It was however very effective, indeed China has a million men that could overrun the south...but they could not move without supplies. It's this bombing of supply lines that forced the communists to the bargaining table, eventually saving lives on both sides.
I’m sure your father had many interesting stories to listen to. My moms dad was a pilot who flew over Italy in WWII, he passed away many years before I ever met him, but I’m sure he had some amazing stories as well. We have a bunch of photos of him in the army, whatever they called the Air Force division of the army at that time.

When I said infrastructure, I was really meaning supply lines for their military. Their main focus at the start of the war was on the bridges over the Yu(?) river, railroads, and airports. The Chinese actually had a fairly modern Air Force even back in the 1950’s. We lost quite a few bombers during the war and it was a very dangerous job.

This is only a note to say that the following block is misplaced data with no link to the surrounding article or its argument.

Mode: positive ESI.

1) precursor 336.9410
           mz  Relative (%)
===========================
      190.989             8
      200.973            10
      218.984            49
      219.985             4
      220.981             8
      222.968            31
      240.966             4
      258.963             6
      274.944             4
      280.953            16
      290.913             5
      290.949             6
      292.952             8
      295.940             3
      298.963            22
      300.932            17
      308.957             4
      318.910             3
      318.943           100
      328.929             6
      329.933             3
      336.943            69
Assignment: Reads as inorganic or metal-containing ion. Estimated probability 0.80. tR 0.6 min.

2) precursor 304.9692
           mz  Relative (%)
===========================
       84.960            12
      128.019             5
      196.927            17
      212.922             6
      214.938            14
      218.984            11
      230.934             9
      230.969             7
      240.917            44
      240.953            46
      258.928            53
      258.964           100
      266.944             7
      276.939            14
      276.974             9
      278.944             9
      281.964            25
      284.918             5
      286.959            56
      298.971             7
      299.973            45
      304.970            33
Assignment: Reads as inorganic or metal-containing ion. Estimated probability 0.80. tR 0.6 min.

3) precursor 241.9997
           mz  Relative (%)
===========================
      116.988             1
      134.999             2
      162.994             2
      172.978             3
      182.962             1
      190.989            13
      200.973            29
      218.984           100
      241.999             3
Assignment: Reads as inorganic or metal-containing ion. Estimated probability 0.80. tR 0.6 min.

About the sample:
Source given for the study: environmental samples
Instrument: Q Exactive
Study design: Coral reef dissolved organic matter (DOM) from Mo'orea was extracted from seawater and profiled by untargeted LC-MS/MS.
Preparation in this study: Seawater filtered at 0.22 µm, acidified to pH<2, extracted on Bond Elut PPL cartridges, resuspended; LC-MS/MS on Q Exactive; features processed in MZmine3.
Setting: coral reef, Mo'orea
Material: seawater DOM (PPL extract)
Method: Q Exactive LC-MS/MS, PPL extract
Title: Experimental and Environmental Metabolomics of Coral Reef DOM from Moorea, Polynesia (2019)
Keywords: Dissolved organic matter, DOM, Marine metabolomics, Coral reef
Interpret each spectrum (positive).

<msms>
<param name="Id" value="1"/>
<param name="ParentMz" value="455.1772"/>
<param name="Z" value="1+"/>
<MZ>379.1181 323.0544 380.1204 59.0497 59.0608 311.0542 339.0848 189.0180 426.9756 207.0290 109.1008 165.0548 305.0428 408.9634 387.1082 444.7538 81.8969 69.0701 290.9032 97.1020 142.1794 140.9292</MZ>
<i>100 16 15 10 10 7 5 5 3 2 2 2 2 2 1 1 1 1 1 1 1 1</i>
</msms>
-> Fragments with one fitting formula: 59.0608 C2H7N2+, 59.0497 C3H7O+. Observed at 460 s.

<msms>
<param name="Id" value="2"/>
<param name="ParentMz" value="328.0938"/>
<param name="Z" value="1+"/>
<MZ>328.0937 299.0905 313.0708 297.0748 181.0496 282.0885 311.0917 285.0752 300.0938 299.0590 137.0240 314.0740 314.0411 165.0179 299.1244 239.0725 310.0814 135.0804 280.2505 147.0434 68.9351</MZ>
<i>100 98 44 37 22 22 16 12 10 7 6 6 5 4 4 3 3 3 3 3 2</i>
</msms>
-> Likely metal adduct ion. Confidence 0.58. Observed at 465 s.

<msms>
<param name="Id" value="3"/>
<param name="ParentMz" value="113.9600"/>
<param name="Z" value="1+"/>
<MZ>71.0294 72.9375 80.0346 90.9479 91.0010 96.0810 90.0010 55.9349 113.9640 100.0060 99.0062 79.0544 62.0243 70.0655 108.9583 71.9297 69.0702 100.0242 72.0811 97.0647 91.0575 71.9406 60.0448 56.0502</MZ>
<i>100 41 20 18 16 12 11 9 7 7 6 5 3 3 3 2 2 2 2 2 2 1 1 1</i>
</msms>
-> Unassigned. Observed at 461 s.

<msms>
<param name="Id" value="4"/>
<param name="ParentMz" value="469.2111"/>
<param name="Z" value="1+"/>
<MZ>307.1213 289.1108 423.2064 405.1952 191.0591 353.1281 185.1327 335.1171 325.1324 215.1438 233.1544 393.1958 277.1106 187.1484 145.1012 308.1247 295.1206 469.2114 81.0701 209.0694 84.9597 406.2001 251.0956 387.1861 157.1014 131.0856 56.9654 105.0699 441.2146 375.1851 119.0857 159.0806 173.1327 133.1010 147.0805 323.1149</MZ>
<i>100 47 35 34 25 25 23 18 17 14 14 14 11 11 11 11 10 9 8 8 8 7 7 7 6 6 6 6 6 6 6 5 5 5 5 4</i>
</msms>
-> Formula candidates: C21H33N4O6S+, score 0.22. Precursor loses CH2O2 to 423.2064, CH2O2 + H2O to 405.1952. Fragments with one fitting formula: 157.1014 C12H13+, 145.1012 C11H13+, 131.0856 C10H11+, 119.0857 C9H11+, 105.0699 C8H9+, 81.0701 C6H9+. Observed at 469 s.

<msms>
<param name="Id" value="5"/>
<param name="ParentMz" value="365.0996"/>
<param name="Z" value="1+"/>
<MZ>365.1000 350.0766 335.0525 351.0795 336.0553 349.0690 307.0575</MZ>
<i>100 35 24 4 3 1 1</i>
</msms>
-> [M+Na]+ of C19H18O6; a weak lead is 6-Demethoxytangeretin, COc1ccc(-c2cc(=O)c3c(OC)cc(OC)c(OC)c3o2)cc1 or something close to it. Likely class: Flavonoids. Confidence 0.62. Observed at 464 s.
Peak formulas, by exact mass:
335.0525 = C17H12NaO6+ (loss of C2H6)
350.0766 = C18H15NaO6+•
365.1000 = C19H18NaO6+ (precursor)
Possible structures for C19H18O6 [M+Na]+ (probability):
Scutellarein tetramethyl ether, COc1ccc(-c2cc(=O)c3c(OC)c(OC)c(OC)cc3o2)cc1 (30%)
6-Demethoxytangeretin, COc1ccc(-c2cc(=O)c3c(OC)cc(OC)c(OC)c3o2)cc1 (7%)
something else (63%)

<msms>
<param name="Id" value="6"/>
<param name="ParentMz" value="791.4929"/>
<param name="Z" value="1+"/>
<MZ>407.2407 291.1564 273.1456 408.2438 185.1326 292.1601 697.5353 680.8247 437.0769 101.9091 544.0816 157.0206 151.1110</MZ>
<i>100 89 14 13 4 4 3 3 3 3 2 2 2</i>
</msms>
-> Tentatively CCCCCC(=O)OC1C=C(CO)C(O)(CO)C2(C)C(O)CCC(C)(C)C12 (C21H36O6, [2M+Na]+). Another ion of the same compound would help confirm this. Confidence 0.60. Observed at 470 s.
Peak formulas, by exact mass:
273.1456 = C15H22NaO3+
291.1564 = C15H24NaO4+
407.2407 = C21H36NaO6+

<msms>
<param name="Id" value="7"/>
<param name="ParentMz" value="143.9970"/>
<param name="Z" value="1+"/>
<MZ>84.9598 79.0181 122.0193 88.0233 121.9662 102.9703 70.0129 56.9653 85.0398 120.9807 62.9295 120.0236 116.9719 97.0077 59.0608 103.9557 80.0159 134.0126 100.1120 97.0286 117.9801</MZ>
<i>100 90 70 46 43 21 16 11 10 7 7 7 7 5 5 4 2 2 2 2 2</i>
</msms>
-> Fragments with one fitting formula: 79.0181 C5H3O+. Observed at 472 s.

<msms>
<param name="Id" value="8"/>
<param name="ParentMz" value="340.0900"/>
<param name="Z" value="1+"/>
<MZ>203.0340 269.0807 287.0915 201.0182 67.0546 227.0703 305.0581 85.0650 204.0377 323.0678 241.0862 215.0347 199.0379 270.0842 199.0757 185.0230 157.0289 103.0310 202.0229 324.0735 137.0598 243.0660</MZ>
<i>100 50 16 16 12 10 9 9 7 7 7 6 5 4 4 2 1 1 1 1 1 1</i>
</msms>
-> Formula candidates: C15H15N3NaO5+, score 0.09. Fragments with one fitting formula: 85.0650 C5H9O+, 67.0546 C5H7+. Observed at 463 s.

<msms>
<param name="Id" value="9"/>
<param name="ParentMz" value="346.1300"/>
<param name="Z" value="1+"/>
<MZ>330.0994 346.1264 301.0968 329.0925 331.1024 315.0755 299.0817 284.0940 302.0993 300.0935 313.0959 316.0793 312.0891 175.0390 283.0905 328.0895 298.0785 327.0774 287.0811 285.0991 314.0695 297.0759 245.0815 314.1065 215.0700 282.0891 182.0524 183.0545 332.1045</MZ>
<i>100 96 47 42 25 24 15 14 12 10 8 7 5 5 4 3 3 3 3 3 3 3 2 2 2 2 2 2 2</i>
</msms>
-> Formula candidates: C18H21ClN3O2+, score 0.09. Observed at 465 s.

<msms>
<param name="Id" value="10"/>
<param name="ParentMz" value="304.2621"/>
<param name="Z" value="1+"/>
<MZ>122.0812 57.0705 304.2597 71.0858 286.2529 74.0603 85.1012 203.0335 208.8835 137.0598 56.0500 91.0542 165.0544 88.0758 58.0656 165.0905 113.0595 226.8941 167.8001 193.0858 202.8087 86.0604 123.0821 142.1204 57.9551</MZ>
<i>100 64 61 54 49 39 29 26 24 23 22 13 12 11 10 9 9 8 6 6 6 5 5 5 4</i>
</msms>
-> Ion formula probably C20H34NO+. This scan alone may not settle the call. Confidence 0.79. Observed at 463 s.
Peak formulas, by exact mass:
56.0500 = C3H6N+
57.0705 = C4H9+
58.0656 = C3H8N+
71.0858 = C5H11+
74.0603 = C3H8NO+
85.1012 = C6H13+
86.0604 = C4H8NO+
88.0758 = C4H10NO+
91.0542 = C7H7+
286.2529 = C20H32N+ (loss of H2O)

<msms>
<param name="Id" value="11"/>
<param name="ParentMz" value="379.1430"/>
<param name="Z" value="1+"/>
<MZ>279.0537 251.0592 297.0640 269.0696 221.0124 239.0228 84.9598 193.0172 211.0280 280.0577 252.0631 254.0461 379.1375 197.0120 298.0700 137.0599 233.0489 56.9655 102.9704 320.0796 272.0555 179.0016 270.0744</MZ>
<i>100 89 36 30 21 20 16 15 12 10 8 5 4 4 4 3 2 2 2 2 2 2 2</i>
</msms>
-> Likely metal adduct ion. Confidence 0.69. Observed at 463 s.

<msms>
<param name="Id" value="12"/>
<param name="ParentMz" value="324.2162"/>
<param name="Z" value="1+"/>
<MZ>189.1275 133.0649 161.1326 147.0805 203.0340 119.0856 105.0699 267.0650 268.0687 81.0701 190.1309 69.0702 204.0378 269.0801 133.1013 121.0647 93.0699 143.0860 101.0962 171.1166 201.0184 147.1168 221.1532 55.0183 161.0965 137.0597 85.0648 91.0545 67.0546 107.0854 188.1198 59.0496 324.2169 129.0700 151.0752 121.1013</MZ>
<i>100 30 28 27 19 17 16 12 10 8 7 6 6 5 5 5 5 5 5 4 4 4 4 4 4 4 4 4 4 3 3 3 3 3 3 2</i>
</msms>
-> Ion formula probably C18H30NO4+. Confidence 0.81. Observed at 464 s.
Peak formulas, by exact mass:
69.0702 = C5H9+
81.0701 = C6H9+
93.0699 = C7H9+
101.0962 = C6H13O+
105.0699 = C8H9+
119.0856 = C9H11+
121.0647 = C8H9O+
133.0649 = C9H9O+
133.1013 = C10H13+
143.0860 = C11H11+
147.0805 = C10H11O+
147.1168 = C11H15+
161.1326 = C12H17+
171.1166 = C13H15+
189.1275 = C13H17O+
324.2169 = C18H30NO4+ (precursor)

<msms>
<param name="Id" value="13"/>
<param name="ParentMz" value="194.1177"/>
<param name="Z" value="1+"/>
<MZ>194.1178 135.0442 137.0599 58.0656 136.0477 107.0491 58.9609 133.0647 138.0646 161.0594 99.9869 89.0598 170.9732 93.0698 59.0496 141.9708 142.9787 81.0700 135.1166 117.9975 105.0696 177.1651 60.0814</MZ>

EDIT: I meant the Yalu River, not the Yu river.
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Old 03-14-2018, 02:38 PM
 
12,292 posts, read 18,409,613 times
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Quote:
Originally Posted by Mattks View Post
Iím sure your father had many interesting stories to listen to. My moms dad was a pilot who flew over Italy in WWII, he passed away many years before I ever met him, but Iím sure he had some amazing stories as well. We have a bunch of photos of him in the army, whatever they called the Air Force division of the army at that time.

When I said infrastructure, I was really meaning supply lines for their military. Their main focus at the start of the war was on the bridges over the Yu(?) river, railroads, and airports. The Chinese actually had a fairly modern Air Force even back in the 1950ís. We lost quite a few bombers during the war and it was a very dangerous job.